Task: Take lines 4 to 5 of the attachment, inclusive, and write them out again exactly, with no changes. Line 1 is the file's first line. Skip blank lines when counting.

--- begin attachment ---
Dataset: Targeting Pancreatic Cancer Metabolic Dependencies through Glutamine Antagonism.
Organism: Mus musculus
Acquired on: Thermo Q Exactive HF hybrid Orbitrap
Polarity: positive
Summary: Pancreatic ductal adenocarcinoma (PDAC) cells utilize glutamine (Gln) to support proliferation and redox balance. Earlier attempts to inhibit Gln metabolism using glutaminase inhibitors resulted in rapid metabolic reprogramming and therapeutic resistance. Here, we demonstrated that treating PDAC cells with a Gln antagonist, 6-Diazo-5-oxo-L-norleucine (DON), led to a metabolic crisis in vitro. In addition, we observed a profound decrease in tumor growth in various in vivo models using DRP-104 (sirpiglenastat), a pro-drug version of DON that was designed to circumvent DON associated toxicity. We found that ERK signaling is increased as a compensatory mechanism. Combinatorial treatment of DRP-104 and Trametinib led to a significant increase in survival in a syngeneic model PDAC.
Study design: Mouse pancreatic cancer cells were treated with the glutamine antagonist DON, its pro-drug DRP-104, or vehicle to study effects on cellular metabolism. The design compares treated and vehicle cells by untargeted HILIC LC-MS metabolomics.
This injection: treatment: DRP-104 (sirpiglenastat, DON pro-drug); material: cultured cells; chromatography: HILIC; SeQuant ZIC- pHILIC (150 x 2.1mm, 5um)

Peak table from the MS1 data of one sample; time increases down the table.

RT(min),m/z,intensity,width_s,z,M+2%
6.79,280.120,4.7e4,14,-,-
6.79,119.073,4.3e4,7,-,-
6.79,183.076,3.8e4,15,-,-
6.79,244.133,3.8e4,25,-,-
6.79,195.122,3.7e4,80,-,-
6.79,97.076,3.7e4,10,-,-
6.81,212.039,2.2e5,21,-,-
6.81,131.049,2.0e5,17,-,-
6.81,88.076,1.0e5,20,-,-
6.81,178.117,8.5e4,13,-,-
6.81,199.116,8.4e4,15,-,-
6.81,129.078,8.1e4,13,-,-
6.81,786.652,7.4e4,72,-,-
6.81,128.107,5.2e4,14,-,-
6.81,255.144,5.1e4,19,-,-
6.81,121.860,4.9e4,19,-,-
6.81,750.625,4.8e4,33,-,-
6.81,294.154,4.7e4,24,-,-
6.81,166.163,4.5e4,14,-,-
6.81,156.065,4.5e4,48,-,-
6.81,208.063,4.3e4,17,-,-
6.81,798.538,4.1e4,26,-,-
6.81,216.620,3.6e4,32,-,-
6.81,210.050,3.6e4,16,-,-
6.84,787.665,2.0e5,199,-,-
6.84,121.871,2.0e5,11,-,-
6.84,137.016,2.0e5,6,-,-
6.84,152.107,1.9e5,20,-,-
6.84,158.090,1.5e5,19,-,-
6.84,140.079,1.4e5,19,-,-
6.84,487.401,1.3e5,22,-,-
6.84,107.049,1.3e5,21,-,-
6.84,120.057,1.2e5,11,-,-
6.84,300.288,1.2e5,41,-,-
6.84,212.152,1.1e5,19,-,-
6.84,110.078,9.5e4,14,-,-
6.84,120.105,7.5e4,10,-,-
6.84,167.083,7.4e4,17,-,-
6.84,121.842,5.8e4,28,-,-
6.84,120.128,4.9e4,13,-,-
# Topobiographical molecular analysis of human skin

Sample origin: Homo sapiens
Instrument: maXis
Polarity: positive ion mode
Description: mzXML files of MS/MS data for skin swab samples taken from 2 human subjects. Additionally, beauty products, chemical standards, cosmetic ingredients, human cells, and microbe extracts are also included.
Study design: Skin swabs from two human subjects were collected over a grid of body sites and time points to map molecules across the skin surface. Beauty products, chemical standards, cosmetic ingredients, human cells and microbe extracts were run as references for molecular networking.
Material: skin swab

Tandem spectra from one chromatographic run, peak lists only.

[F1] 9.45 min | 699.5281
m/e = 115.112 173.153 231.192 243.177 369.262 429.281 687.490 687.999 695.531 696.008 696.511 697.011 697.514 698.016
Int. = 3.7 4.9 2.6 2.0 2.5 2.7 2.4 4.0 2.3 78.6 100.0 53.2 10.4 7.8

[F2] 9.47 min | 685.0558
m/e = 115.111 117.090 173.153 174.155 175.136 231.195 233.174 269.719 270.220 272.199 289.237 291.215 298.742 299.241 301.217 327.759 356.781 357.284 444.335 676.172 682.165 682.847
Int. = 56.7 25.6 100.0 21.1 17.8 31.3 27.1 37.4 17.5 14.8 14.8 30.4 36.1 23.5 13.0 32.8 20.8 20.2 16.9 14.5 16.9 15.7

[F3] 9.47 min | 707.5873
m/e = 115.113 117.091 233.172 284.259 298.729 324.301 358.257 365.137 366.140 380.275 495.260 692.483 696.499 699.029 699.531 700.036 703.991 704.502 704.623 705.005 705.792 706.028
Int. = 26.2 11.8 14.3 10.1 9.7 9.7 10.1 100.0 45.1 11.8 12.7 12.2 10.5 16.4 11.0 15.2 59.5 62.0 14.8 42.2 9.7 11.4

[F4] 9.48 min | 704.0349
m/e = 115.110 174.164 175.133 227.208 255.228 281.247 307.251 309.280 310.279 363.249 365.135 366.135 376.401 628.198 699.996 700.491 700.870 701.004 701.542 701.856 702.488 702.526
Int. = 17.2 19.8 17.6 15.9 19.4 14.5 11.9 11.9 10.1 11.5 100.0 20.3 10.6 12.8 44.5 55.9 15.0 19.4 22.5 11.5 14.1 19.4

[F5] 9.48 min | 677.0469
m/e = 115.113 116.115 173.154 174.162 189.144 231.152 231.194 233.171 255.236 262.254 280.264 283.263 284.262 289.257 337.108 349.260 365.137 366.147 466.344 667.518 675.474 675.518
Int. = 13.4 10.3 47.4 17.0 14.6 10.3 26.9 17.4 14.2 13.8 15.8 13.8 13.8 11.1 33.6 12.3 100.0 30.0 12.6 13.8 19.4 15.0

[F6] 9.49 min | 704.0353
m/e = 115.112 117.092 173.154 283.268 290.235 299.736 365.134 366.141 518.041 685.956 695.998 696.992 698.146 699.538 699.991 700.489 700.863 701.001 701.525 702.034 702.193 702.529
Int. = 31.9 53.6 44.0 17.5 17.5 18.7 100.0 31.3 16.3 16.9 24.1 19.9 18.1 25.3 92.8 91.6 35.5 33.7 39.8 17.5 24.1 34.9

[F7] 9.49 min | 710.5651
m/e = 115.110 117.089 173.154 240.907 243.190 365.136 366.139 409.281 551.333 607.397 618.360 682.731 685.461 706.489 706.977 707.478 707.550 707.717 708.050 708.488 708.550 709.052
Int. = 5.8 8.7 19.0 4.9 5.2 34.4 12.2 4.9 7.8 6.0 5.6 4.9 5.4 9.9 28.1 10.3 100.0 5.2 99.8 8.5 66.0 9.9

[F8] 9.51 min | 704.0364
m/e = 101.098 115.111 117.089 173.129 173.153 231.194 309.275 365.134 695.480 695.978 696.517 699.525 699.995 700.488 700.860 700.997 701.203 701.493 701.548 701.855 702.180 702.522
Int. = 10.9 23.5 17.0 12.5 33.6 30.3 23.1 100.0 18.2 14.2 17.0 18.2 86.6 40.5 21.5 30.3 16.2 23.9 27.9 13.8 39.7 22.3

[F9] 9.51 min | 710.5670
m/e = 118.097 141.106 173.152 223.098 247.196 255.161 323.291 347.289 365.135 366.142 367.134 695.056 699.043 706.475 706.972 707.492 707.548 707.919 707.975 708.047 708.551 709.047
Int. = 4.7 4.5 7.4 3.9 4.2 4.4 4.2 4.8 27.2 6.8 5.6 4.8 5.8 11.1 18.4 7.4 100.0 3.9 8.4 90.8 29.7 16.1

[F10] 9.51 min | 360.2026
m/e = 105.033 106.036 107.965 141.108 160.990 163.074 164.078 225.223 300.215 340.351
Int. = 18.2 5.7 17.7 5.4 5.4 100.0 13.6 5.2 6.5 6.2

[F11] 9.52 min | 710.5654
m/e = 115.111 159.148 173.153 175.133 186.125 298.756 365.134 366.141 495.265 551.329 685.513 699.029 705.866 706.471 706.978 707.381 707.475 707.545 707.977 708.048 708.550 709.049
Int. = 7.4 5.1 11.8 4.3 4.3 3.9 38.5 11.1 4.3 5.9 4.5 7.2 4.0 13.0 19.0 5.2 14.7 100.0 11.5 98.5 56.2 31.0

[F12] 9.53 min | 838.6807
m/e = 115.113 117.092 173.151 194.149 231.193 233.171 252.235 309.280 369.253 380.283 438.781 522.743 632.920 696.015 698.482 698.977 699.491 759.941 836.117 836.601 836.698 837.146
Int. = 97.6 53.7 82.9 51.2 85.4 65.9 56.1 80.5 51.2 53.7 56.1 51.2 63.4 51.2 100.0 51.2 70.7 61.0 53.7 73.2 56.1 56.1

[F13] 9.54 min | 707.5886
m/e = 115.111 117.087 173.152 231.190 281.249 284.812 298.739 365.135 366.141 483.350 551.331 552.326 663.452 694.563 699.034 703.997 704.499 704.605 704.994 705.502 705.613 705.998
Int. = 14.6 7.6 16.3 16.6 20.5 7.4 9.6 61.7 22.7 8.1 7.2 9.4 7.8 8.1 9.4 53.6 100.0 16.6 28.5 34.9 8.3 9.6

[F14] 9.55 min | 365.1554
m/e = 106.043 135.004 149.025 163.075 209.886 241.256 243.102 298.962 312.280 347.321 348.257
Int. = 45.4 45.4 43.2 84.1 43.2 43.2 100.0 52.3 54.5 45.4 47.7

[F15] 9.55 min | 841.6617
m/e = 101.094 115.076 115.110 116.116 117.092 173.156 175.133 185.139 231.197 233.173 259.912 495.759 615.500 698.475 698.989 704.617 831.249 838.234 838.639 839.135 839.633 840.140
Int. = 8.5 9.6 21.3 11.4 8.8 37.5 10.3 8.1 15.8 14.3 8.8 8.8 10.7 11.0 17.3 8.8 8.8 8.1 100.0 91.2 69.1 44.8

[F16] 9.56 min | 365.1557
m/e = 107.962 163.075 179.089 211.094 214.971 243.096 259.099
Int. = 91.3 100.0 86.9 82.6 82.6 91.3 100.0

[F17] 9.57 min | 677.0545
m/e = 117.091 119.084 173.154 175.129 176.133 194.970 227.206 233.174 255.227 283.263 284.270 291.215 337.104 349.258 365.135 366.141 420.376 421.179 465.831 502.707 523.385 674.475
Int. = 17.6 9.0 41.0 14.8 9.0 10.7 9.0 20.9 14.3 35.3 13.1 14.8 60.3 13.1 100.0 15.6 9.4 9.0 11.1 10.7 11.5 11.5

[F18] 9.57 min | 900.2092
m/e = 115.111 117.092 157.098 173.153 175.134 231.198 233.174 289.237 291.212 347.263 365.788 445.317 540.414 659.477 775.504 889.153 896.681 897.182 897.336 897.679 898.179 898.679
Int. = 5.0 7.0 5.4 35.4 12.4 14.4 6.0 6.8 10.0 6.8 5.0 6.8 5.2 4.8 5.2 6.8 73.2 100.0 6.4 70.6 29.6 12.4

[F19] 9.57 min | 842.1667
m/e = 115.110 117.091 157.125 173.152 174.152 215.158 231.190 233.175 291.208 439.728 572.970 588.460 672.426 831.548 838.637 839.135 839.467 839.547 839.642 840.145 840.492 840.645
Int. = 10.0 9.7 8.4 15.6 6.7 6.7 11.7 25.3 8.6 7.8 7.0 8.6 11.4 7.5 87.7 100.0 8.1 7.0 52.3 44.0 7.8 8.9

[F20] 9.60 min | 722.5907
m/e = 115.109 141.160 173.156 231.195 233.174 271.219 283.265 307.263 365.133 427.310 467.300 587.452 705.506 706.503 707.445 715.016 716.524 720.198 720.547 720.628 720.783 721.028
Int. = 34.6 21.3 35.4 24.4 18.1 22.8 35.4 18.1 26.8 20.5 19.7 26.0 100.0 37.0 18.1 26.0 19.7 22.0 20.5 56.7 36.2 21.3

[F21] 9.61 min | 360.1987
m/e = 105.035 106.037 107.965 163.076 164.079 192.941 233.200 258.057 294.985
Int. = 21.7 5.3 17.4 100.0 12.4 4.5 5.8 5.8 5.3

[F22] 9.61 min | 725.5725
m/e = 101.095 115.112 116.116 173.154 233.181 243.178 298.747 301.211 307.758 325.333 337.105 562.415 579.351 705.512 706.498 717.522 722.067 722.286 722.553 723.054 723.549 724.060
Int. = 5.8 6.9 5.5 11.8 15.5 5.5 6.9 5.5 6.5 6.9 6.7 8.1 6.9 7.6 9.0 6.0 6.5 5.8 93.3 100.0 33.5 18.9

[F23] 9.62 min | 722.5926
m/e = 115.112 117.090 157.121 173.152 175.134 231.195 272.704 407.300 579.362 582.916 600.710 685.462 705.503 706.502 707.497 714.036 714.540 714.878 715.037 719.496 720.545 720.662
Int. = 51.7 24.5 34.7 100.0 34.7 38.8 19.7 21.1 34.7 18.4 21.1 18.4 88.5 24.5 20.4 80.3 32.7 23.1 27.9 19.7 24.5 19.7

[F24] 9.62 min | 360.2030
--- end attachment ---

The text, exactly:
Polarity: positive
Summary: Pancreatic ductal adenocarcinoma (PDAC) cells utilize glutamine (Gln) to support proliferation and redox balance. Earlier attempts to inhibit Gln metabolism using glutaminase inhibitors resulted in rapid metabolic reprogramming and therapeutic resistance. Here, we demonstrated that treating PDAC cells with a Gln antagonist, 6-Diazo-5-oxo-L-norleucine (DON), led to a metabolic crisis in vitro. In addition, we observed a profound decrease in tumor growth in various in vivo models using DRP-104 (sirpiglenastat), a pro-drug version of DON that was designed to circumvent DON associated toxicity. We found that ERK signaling is increased as a compensatory mechanism. Combinatorial treatment of DRP-104 and Trametinib led to a significant increase in survival in a syngeneic model PDAC.